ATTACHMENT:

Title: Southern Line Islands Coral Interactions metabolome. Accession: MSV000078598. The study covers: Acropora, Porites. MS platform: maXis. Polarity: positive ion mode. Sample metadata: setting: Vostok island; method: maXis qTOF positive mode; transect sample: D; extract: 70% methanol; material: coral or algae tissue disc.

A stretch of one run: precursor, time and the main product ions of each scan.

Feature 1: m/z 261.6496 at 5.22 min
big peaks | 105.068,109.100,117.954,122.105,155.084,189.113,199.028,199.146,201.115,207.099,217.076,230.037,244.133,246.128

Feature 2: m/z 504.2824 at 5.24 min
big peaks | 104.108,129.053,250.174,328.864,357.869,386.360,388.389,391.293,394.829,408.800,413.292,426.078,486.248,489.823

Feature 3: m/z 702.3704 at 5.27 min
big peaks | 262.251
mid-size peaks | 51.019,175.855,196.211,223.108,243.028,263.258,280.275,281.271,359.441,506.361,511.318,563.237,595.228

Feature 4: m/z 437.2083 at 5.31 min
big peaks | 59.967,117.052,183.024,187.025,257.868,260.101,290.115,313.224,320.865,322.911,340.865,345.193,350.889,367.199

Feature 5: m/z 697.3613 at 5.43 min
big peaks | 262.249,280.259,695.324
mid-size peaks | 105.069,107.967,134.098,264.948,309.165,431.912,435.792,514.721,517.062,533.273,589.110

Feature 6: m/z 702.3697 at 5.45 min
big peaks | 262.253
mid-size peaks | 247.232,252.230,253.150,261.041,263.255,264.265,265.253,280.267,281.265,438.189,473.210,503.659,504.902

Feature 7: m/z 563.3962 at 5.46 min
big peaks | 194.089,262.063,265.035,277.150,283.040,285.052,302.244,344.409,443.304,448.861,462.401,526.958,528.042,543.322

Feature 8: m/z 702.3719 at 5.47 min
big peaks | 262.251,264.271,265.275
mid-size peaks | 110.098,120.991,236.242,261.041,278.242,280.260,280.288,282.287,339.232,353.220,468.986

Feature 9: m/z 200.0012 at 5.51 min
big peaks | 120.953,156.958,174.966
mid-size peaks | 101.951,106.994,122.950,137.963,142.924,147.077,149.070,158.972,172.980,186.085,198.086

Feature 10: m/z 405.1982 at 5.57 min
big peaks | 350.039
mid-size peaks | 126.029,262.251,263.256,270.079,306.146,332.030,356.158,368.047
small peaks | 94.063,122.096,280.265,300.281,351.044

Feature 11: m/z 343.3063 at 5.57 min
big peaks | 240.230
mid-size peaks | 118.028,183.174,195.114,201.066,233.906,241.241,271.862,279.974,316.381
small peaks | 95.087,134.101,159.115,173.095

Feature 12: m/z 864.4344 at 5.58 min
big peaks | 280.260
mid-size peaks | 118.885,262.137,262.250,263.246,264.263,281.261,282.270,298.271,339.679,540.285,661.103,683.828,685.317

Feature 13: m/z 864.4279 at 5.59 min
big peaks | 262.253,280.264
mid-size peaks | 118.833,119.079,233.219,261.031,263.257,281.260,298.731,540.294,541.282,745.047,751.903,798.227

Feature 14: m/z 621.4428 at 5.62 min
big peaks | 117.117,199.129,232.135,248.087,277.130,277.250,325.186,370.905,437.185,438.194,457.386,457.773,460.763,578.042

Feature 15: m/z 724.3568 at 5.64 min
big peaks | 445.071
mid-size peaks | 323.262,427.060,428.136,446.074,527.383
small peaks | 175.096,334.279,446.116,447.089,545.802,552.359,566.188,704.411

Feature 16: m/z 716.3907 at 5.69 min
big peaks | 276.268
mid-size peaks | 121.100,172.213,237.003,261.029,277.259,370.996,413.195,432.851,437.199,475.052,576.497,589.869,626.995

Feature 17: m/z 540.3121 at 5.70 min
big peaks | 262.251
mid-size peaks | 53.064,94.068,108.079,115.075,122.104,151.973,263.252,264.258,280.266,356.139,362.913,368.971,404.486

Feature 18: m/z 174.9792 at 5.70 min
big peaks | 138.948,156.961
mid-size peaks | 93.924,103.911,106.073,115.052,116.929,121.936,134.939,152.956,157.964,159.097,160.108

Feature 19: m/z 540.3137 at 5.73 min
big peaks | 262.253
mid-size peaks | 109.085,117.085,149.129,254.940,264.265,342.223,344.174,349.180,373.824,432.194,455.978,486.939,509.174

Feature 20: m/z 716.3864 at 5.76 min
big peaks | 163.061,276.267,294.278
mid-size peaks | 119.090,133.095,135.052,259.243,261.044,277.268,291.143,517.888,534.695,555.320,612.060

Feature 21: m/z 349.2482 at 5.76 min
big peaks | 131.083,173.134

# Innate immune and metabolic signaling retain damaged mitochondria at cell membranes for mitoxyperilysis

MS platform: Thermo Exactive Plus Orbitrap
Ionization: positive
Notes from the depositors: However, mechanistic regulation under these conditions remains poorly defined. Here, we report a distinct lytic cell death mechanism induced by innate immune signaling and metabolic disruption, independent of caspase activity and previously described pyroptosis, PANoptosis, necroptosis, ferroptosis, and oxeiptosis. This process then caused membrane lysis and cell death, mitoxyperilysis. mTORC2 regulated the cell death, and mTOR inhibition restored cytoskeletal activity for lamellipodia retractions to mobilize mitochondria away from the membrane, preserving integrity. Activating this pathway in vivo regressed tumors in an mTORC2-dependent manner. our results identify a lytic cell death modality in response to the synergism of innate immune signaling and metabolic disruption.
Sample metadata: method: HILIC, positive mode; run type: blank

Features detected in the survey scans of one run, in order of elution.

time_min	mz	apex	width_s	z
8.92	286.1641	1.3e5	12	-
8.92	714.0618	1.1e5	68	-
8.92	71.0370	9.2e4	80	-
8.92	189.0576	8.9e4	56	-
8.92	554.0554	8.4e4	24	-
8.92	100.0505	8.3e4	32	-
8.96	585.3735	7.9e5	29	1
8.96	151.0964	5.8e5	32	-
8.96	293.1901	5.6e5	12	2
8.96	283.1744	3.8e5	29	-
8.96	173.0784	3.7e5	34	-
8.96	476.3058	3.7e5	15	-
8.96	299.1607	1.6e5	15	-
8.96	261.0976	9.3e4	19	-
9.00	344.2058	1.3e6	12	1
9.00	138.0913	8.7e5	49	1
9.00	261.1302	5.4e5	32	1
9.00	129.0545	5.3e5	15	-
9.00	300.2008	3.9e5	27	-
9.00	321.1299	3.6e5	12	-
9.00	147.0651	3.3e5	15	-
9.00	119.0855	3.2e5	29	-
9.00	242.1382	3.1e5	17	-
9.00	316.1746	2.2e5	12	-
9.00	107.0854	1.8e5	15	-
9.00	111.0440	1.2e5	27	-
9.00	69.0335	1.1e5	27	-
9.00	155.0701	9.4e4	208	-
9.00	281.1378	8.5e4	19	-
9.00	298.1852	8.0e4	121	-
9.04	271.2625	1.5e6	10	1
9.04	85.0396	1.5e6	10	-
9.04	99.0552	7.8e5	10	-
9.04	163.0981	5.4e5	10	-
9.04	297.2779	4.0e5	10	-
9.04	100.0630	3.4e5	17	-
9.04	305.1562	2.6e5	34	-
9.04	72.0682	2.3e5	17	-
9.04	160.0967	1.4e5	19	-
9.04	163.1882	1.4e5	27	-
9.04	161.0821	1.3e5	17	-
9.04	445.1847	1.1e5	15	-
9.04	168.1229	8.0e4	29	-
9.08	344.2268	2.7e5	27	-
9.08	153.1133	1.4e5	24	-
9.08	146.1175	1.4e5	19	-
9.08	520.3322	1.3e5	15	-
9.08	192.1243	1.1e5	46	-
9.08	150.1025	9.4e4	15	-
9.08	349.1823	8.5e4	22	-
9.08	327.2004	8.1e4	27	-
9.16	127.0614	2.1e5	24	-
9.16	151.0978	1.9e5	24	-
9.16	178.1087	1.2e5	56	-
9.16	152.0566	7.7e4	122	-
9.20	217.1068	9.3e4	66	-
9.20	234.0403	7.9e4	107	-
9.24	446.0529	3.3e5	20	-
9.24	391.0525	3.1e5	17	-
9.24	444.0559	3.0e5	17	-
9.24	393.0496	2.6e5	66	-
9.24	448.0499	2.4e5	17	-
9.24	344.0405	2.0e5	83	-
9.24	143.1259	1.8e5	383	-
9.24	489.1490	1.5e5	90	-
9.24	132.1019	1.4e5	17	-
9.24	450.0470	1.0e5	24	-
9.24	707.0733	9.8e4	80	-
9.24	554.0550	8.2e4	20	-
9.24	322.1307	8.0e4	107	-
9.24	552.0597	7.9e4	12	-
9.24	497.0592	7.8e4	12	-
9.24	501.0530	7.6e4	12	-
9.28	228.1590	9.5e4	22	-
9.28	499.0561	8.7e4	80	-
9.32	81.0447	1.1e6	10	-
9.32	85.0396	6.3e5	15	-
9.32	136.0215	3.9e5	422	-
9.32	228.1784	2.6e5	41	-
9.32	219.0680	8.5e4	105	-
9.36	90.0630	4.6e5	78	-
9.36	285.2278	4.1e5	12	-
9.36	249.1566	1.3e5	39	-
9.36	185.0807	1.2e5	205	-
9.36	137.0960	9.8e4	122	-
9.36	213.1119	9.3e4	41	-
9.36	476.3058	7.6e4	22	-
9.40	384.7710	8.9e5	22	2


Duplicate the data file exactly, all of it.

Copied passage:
Title: Southern Line Islands Coral Interactions metabolome. Accession: MSV000078598. The study covers: Acropora, Porites. MS platform: maXis. Polarity: positive ion mode. Sample metadata: setting: Vostok island; method: maXis qTOF positive mode; transect sample: D; extract: 70% methanol; material: coral or algae tissue disc.

A stretch of one run: precursor, time and the main product ions of each scan.

Feature 1: m/z 261.6496 at 5.22 min
big peaks | 105.068,109.100,117.954,122.105,155.084,189.113,199.028,199.146,201.115,207.099,217.076,230.037,244.133,246.128

Feature 2: m/z 504.2824 at 5.24 min
big peaks | 104.108,129.053,250.174,328.864,357.869,386.360,388.389,391.293,394.829,408.800,413.292,426.078,486.248,489.823

Feature 3: m/z 702.3704 at 5.27 min
big peaks | 262.251
mid-size peaks | 51.019,175.855,196.211,223.108,243.028,263.258,280.275,281.271,359.441,506.361,511.318,563.237,595.228

Feature 4: m/z 437.2083 at 5.31 min
big peaks | 59.967,117.052,183.024,187.025,257.868,260.101,290.115,313.224,320.865,322.911,340.865,345.193,350.889,367.199

Feature 5: m/z 697.3613 at 5.43 min
big peaks | 262.249,280.259,695.324
mid-size peaks | 105.069,107.967,134.098,264.948,309.165,431.912,435.792,514.721,517.062,533.273,589.110

Feature 6: m/z 702.3697 at 5.45 min
big peaks | 262.253
mid-size peaks | 247.232,252.230,253.150,261.041,263.255,264.265,265.253,280.267,281.265,438.189,473.210,503.659,504.902

Feature 7: m/z 563.3962 at 5.46 min
big peaks | 194.089,262.063,265.035,277.150,283.040,285.052,302.244,344.409,443.304,448.861,462.401,526.958,528.042,543.322

Feature 8: m/z 702.3719 at 5.47 min
big peaks | 262.251,264.271,265.275
mid-size peaks | 110.098,120.991,236.242,261.041,278.242,280.260,280.288,282.287,339.232,353.220,468.986

Feature 9: m/z 200.0012 at 5.51 min
big peaks | 120.953,156.958,174.966
mid-size peaks | 101.951,106.994,122.950,137.963,142.924,147.077,149.070,158.972,172.980,186.085,198.086

Feature 10: m/z 405.1982 at 5.57 min
big peaks | 350.039
mid-size peaks | 126.029,262.251,263.256,270.079,306.146,332.030,356.158,368.047
small peaks | 94.063,122.096,280.265,300.281,351.044

Feature 11: m/z 343.3063 at 5.57 min
big peaks | 240.230
mid-size peaks | 118.028,183.174,195.114,201.066,233.906,241.241,271.862,279.974,316.381
small peaks | 95.087,134.101,159.115,173.095

Feature 12: m/z 864.4344 at 5.58 min
big peaks | 280.260
mid-size peaks | 118.885,262.137,262.250,263.246,264.263,281.261,282.270,298.271,339.679,540.285,661.103,683.828,685.317

Feature 13: m/z 864.4279 at 5.59 min
big peaks | 262.253,280.264
mid-size peaks | 118.833,119.079,233.219,261.031,263.257,281.260,298.731,540.294,541.282,745.047,751.903,798.227

Feature 14: m/z 621.4428 at 5.62 min
big peaks | 117.117,199.129,232.135,248.087,277.130,277.250,325.186,370.905,437.185,438.194,457.386,457.773,460.763,578.042

Feature 15: m/z 724.3568 at 5.64 min
big peaks | 445.071
mid-size peaks | 323.262,427.060,428.136,446.074,527.383
small peaks | 175.096,334.279,446.116,447.089,545.802,552.359,566.188,704.411

Feature 16: m/z 716.3907 at 5.69 min
big peaks | 276.268
mid-size peaks | 121.100,172.213,237.003,261.029,277.259,370.996,413.195,432.851,437.199,475.052,576.497,589.869,626.995

Feature 17: m/z 540.3121 at 5.70 min
big peaks | 262.251
mid-size peaks | 53.064,94.068,108.079,115.075,122.104,151.973,263.252,264.258,280.266,356.139,362.913,368.971,404.486

Feature 18: m/z 174.9792 at 5.70 min
big peaks | 138.948,156.961
mid-size peaks | 93.924,103.911,106.073,115.052,116.929,121.936,134.939,152.956,157.964,159.097,160.108

Feature 19: m/z 540.3137 at 5.73 min
big peaks | 262.253
mid-size peaks | 109.085,117.085,149.129,254.940,264.265,342.223,344.174,349.180,373.824,432.194,455.978,486.939,509.174

Feature 20: m/z 716.3864 at 5.76 min
big peaks | 163.061,276.267,294.278
mid-size peaks | 119.090,133.095,135.052,259.243,261.044,277.268,291.143,517.888,534.695,555.320,612.060

Feature 21: m/z 349.2482 at 5.76 min
big peaks | 131.083,173.134

# Innate immune and metabolic signaling retain damaged mitochondria at cell membranes for mitoxyperilysis

MS platform: Thermo Exactive Plus Orbitrap
Ionization: positive
Notes from the depositors: However, mechanistic regulation under these conditions remains poorly defined. Here, we report a distinct lytic cell death mechanism induced by innate immune signaling and metabolic disruption, independent of caspase activity and previously described pyroptosis, PANoptosis, necroptosis, ferroptosis, and oxeiptosis. This process then caused membrane lysis and cell death, mitoxyperilysis. mTORC2 regulated the cell death, and mTOR inhibition restored cytoskeletal activity for lamellipodia retractions to mobilize mitochondria away from the membrane, preserving integrity. Activating this pathway in vivo regressed tumors in an mTORC2-dependent manner. our results identify a lytic cell death modality in response to the synergism of innate immune signaling and metabolic disruption.
Sample metadata: method: HILIC, positive mode; run type: blank

Features detected in the survey scans of one run, in order of elution.

time_min	mz	apex	width_s	z
8.92	286.1641	1.3e5	12	-
8.92	714.0618	1.1e5	68	-
8.92	71.0370	9.2e4	80	-
8.92	189.0576	8.9e4	56	-
8.92	554.0554	8.4e4	24	-
8.92	100.0505	8.3e4	32	-
8.96	585.3735	7.9e5	29	1
8.96	151.0964	5.8e5	32	-
8.96	293.1901	5.6e5	12	2
8.96	283.1744	3.8e5	29	-
8.96	173.0784	3.7e5	34	-
8.96	476.3058	3.7e5	15	-
8.96	299.1607	1.6e5	15	-
8.96	261.0976	9.3e4	19	-
9.00	344.2058	1.3e6	12	1
9.00	138.0913	8.7e5	49	1
9.00	261.1302	5.4e5	32	1
9.00	129.0545	5.3e5	15	-
9.00	300.2008	3.9e5	27	-
9.00	321.1299	3.6e5	12	-
9.00	147.0651	3.3e5	15	-
9.00	119.0855	3.2e5	29	-
9.00	242.1382	3.1e5	17	-
9.00	316.1746	2.2e5	12	-
9.00	107.0854	1.8e5	15	-
9.00	111.0440	1.2e5	27	-
9.00	69.0335	1.1e5	27	-
9.00	155.0701	9.4e4	208	-
9.00	281.1378	8.5e4	19	-
9.00	298.1852	8.0e4	121	-
9.04	271.2625	1.5e6	10	1
9.04	85.0396	1.5e6	10	-
9.04	99.0552	7.8e5	10	-
9.04	163.0981	5.4e5	10	-
9.04	297.2779	4.0e5	10	-
9.04	100.0630	3.4e5	17	-
9.04	305.1562	2.6e5	34	-
9.04	72.0682	2.3e5	17	-
9.04	160.0967	1.4e5	19	-
9.04	163.1882	1.4e5	27	-
9.04	161.0821	1.3e5	17	-
9.04	445.1847	1.1e5	15	-
9.04	168.1229	8.0e4	29	-
9.08	344.2268	2.7e5	27	-
9.08	153.1133	1.4e5	24	-
9.08	146.1175	1.4e5	19	-
9.08	520.3322	1.3e5	15	-
9.08	192.1243	1.1e5	46	-
9.08	150.1025	9.4e4	15	-
9.08	349.1823	8.5e4	22	-
9.08	327.2004	8.1e4	27	-
9.16	127.0614	2.1e5	24	-
9.16	151.0978	1.9e5	24	-
9.16	178.1087	1.2e5	56	-
9.16	152.0566	7.7e4	122	-
9.20	217.1068	9.3e4	66	-
9.20	234.0403	7.9e4	107	-
9.24	446.0529	3.3e5	20	-
9.24	391.0525	3.1e5	17	-
9.24	444.0559	3.0e5	17	-
9.24	393.0496	2.6e5	66	-
9.24	448.0499	2.4e5	17	-
9.24	344.0405	2.0e5	83	-
9.24	143.1259	1.8e5	383	-
9.24	489.1490	1.5e5	90	-
9.24	132.1019	1.4e5	17	-
9.24	450.0470	1.0e5	24	-
9.24	707.0733	9.8e4	80	-
9.24	554.0550	8.2e4	20	-
9.24	322.1307	8.0e4	107	-
9.24	552.0597	7.9e4	12	-
9.24	497.0592	7.8e4	12	-
9.24	501.0530	7.6e4	12	-
9.28	228.1590	9.5e4	22	-
9.28	499.0561	8.7e4	80	-
9.32	81.0447	1.1e6	10	-
9.32	85.0396	6.3e5	15	-
9.32	136.0215	3.9e5	422	-
9.32	228.1784	2.6e5	41	-
9.32	219.0680	8.5e4	105	-
9.36	90.0630	4.6e5	78	-
9.36	285.2278	4.1e5	12	-
9.36	249.1566	1.3e5	39	-
9.36	185.0807	1.2e5	205	-
9.36	137.0960	9.8e4	122	-
9.36	213.1119	9.3e4	41	-
9.36	476.3058	7.6e4	22	-
9.40	384.7710	8.9e5	22	2